Maui Woman Sentenced for Embezzlement from Moloka‘i Credit Union
A Maui woman was sentenced to four years and two months in jail for her role in conspiring to embezzle from the First Hawaiian Homes Federal Credit Union on Molokaʻi.
According to the Justice Department, Janell Purdy, 40, of Wailuku must also pay $949,736.36 in restitution and serve three years of supervised release as part of the sentence.
Justice officials say Purdy’s co-conspirator, Allennie Naeole, 55, of Kaunakakai previously pled guilty to conspiracy and aggravated identity theft, and was sentenced on June 13, 2018 to seven years’ imprisonment, three years of supervised release, and payment of $1,055,188 in restitution.
According to court documents and information presented in court, from June 2008 through December 2015, Naeole and Purdy agreed to embezzle more than $1 million from the First Hawaiian Homes Federal Credit Union.
Throughout the conspiracy, Purdy and Naeole were the only two permanent employees of the Credit Union and were responsible for all the daily banking activities, including maintaining the Credit Union’s books and records. Naeole ran the Credit Union while Purdy was the teller and customer service representative.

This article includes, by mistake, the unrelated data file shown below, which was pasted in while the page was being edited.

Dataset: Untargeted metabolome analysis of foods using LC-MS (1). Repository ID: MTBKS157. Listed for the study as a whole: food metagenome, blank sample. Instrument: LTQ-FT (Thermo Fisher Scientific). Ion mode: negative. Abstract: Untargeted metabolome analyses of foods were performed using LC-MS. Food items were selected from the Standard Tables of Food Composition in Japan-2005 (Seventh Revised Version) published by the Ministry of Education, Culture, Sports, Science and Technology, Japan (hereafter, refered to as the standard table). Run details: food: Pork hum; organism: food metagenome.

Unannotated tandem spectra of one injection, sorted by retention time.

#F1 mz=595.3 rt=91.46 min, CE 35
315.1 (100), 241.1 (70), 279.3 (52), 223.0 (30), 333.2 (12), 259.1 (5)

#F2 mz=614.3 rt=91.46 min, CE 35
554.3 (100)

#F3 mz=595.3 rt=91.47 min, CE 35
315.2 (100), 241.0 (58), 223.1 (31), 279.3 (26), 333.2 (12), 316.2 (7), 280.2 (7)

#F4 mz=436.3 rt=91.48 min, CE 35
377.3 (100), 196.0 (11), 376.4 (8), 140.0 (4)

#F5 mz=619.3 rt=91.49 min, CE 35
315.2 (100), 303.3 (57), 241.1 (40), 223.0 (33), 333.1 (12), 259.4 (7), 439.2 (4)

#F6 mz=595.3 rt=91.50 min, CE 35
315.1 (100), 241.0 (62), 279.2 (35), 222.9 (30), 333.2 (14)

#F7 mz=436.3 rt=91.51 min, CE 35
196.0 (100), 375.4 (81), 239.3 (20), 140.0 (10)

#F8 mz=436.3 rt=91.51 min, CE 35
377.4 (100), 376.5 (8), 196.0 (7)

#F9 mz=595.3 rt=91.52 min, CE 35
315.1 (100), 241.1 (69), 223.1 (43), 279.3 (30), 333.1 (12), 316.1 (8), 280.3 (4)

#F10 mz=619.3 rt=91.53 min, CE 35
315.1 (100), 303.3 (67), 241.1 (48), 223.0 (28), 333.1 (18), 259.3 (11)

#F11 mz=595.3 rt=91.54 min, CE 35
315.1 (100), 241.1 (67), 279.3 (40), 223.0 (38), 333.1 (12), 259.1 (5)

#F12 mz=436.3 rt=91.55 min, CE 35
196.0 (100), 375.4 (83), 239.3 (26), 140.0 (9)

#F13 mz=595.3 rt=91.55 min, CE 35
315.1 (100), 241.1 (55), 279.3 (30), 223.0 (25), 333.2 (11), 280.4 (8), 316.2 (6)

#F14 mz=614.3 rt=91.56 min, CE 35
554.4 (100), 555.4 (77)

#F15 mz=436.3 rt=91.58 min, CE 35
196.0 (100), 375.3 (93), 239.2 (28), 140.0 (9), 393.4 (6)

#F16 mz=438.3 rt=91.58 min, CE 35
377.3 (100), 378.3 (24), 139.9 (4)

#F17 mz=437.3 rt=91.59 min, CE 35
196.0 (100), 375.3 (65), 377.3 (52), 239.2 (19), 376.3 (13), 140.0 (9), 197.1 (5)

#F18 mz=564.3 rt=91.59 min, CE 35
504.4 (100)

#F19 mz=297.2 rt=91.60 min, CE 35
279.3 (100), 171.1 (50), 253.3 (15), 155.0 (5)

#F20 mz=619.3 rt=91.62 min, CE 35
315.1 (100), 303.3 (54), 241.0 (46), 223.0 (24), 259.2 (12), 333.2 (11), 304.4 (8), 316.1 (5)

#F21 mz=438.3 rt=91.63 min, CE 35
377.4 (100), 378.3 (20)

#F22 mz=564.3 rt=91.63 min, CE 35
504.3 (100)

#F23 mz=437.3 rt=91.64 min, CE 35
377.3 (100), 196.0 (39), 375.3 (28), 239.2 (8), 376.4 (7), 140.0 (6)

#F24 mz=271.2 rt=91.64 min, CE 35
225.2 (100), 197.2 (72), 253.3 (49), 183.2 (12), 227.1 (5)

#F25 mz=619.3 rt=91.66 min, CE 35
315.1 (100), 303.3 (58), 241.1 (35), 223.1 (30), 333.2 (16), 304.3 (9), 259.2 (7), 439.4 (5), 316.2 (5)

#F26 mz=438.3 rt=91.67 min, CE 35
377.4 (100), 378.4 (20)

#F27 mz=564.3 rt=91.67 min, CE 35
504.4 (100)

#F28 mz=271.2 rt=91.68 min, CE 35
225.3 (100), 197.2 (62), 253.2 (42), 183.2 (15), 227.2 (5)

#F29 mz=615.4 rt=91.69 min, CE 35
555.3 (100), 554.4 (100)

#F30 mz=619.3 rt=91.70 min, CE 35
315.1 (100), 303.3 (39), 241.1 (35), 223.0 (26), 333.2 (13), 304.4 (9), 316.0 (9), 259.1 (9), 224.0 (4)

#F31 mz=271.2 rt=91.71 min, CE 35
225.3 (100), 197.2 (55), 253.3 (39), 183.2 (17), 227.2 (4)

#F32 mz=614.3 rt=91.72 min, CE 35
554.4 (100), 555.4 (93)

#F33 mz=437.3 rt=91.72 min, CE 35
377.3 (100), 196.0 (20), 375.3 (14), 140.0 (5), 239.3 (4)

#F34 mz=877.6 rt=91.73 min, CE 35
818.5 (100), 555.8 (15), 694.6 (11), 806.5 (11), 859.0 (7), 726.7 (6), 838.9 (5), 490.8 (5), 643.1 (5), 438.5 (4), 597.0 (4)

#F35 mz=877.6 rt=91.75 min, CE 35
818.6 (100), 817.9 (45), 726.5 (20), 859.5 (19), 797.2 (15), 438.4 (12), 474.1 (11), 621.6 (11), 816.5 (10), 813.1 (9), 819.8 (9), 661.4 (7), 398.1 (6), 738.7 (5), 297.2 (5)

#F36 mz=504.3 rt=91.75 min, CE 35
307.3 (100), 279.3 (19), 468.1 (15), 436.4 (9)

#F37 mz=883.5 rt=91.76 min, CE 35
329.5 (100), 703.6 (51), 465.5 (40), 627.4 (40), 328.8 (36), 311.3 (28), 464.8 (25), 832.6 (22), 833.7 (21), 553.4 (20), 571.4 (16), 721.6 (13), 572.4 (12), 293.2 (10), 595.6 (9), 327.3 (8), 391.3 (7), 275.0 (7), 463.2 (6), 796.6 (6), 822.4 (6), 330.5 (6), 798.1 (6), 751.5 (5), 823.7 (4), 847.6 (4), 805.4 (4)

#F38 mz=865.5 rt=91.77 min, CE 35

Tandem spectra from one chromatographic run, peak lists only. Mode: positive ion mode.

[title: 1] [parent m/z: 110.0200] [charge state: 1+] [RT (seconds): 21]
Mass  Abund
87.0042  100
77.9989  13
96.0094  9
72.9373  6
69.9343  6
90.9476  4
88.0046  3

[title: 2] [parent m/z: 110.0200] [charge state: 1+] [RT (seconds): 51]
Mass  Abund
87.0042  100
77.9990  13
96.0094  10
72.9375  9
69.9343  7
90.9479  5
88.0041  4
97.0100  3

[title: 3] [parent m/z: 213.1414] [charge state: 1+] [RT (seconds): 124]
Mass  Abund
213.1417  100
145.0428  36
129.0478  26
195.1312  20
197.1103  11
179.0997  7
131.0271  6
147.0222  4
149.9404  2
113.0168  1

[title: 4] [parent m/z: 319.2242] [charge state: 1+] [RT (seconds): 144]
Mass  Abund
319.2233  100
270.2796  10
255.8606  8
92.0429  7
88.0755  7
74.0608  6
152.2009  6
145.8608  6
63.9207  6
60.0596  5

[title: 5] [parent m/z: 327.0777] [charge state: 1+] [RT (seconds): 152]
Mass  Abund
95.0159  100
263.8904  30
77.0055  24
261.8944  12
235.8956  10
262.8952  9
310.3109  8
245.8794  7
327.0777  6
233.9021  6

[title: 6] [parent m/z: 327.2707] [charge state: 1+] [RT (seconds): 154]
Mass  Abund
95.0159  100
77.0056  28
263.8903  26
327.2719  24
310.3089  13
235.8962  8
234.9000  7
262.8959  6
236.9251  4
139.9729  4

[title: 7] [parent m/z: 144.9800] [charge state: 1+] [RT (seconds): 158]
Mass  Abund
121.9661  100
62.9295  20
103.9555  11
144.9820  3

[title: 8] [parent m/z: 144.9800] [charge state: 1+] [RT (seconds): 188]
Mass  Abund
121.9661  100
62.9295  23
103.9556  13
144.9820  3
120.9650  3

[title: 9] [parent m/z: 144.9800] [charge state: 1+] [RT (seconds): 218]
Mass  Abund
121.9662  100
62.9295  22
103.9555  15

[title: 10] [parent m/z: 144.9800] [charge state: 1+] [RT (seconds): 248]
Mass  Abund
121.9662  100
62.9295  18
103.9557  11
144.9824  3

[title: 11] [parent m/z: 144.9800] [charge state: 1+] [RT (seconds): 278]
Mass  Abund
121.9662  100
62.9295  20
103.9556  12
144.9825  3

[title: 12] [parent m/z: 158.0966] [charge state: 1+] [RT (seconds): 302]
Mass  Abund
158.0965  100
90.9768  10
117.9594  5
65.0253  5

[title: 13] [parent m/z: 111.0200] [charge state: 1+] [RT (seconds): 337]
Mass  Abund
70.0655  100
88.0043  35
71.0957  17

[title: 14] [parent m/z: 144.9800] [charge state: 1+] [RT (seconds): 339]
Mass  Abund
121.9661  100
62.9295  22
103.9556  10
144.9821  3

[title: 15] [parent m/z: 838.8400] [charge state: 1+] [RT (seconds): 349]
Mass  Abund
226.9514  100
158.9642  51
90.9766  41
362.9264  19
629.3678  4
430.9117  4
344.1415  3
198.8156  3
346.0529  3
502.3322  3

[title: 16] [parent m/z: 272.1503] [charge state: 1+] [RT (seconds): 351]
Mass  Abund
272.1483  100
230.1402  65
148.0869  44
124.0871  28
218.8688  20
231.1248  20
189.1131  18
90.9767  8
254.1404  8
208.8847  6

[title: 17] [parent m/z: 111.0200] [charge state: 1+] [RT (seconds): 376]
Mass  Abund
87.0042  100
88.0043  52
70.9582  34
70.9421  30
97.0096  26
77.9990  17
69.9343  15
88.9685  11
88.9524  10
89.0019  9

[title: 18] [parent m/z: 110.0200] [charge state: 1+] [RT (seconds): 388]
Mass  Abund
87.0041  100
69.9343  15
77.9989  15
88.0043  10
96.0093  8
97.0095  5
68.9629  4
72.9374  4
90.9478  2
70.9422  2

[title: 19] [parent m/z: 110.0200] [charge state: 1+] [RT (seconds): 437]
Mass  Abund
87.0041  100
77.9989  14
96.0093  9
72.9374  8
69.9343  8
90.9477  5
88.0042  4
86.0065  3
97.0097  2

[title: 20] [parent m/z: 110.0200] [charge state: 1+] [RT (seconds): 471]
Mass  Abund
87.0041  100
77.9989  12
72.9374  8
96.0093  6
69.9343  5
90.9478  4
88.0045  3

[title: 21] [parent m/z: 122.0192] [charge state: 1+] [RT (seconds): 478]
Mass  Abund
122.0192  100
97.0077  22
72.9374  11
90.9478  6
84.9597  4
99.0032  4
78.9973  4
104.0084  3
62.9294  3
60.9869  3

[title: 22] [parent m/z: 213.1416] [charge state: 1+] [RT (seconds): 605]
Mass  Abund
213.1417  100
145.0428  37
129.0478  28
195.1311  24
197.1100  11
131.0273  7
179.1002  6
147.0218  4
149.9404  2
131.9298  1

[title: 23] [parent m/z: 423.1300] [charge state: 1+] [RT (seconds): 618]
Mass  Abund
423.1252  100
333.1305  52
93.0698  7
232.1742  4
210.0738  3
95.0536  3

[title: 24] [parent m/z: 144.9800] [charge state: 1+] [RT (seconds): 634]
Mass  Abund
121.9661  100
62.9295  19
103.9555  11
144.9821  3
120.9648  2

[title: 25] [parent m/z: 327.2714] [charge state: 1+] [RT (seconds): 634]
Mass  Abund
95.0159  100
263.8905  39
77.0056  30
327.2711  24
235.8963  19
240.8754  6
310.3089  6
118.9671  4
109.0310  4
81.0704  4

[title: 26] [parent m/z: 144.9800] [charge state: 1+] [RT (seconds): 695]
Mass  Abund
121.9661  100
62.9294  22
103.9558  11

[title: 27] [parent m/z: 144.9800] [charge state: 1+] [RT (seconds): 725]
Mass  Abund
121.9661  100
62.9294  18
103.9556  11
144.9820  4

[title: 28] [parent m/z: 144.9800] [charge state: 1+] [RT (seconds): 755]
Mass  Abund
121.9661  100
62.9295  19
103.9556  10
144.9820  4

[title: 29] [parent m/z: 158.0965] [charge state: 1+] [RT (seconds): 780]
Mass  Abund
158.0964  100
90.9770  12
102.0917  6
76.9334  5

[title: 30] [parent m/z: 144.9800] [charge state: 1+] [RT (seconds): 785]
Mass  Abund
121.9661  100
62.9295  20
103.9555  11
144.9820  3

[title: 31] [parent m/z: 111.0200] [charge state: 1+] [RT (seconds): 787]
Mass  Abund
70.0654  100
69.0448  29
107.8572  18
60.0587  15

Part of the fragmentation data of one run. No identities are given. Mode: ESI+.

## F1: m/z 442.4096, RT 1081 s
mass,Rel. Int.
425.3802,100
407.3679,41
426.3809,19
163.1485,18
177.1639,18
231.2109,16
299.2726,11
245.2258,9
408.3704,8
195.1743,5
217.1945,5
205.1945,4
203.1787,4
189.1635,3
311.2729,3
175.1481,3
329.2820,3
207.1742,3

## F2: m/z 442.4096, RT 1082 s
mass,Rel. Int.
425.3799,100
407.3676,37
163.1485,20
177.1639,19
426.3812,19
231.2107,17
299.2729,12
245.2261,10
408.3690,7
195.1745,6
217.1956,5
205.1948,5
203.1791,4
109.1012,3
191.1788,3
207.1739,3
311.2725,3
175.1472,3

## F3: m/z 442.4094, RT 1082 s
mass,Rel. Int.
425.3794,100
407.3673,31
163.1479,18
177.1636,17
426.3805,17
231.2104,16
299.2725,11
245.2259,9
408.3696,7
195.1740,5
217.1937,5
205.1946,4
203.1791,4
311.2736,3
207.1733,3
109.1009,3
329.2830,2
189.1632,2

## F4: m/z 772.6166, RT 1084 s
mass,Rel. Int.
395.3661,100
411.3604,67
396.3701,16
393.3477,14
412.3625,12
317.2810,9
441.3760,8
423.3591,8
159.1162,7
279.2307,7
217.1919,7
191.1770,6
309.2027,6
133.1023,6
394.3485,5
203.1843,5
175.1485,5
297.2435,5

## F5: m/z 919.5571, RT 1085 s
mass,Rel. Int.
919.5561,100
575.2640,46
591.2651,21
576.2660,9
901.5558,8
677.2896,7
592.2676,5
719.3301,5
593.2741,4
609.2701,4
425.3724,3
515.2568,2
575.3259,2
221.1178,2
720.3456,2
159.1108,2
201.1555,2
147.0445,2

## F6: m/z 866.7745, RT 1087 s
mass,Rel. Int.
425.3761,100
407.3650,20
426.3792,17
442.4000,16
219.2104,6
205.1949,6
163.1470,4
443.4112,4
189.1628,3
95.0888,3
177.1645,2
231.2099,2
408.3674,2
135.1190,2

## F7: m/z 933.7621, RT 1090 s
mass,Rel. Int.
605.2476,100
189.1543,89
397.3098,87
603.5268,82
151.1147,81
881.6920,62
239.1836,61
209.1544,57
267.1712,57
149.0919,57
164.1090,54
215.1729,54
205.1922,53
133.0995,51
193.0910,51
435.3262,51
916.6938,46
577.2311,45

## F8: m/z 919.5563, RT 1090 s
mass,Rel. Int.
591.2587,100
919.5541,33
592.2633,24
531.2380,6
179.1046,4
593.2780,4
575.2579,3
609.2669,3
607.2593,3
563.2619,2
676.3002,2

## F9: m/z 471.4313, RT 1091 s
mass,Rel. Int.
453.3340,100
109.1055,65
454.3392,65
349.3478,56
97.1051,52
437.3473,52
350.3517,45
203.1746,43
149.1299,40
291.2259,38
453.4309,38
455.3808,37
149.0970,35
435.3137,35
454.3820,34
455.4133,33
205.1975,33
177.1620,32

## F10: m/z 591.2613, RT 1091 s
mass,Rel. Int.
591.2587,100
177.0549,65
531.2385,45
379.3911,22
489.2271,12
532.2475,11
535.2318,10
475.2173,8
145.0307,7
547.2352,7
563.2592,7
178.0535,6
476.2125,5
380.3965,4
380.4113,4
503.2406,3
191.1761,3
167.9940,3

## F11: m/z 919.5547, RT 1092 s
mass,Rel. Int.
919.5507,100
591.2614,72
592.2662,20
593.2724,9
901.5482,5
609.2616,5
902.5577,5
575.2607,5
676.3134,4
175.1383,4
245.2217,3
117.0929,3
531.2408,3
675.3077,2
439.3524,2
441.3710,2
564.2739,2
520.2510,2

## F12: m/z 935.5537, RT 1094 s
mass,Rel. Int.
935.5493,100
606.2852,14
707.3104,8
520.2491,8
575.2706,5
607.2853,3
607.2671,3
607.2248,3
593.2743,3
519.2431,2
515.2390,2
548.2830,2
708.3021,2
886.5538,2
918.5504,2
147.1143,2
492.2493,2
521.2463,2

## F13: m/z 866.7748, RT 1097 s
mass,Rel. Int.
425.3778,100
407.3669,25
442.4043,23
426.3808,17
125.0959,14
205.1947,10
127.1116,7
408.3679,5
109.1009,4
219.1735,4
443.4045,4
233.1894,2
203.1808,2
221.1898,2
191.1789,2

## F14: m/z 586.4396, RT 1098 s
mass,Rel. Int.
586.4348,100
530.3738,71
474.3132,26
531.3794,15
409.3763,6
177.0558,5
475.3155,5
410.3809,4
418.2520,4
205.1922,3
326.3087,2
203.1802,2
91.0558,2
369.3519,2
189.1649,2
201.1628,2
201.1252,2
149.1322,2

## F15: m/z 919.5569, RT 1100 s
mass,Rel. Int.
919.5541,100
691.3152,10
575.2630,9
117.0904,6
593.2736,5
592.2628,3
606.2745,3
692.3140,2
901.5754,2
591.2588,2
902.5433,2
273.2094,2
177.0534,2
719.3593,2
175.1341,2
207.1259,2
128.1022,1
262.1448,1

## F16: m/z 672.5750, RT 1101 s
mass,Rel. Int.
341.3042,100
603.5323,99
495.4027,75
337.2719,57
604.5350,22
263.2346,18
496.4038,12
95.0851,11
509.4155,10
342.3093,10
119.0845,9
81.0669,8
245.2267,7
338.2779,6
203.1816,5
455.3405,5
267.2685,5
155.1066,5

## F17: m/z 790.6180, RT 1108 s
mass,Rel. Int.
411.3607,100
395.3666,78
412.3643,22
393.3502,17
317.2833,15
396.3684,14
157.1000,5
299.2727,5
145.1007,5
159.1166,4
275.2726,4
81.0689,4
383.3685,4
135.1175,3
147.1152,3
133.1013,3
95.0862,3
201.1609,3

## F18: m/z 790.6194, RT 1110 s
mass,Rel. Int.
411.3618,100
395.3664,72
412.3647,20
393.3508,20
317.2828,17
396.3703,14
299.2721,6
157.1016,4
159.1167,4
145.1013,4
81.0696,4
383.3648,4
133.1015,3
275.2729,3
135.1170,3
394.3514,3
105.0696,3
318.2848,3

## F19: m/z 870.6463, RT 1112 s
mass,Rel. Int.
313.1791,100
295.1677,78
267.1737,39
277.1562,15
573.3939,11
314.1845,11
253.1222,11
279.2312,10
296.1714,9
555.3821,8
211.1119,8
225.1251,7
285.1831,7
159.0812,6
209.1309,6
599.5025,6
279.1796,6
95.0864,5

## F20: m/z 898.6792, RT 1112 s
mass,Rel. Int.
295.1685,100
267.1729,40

Justice department officials say Purdy and Naeole overdrafted accounts in violation of bank policies and issued unauthorized checks from the Credit Union’s financial accounts. Officials say they spent the money on personal expenses, including credit card payments, trips, car payments, mortgage payments, vacation property payments, and various bills.
According to the Justice department, they concealed the embezzlement by creating fictitious deposit and loan entries in the Credit Union’s books and records. To further conceal their conduct, Naeole created a fake email account to communicate with the National Credit Union Administration, authorities said.
Naeole was also accused of submitting a fictitious letter to an NCUA regulator forging a Bank of Hawaiʻi branch manager’s signature and listing Credit Union investment assets at the Molokaʻi branch of the Bank of Hawaiʻi, even though she knew those assets did not exist.
In December 2015, the scheme was uncovered by a regulator from the NCUA. As a result of the embezzlement, the Credit Union had become insolvent and was shut down.
At the time of its dissolution, it had served the local community for over 75 years and had approximately 1,400 members.
The loss and liquidation expenses related to Naeole and Purdy’s conduct exceeded $2 million, according to the Justice department.
At Purdy’s sentencing, US District Court Judge Derrick K. Watson stated that the results of the conspiracy were “catastrophic.” He stated that Purdy did not seem to understand the root cause of her conduct in continuing “to march along in her spendthrift ways,” even after she knew she was under investigation and would be responsible for hundreds of thousands of dollars in losses.
Justice officials say Judge Watson also agreed with the government that Purdy’s motivation to steal appeared to be “greed.”
The case was investigated by the Federal Bureau of Investigation and the Treasury Department – Office of Investigations, and prosecuted by Assistant US Attorney Rebecca A. Perlmutter.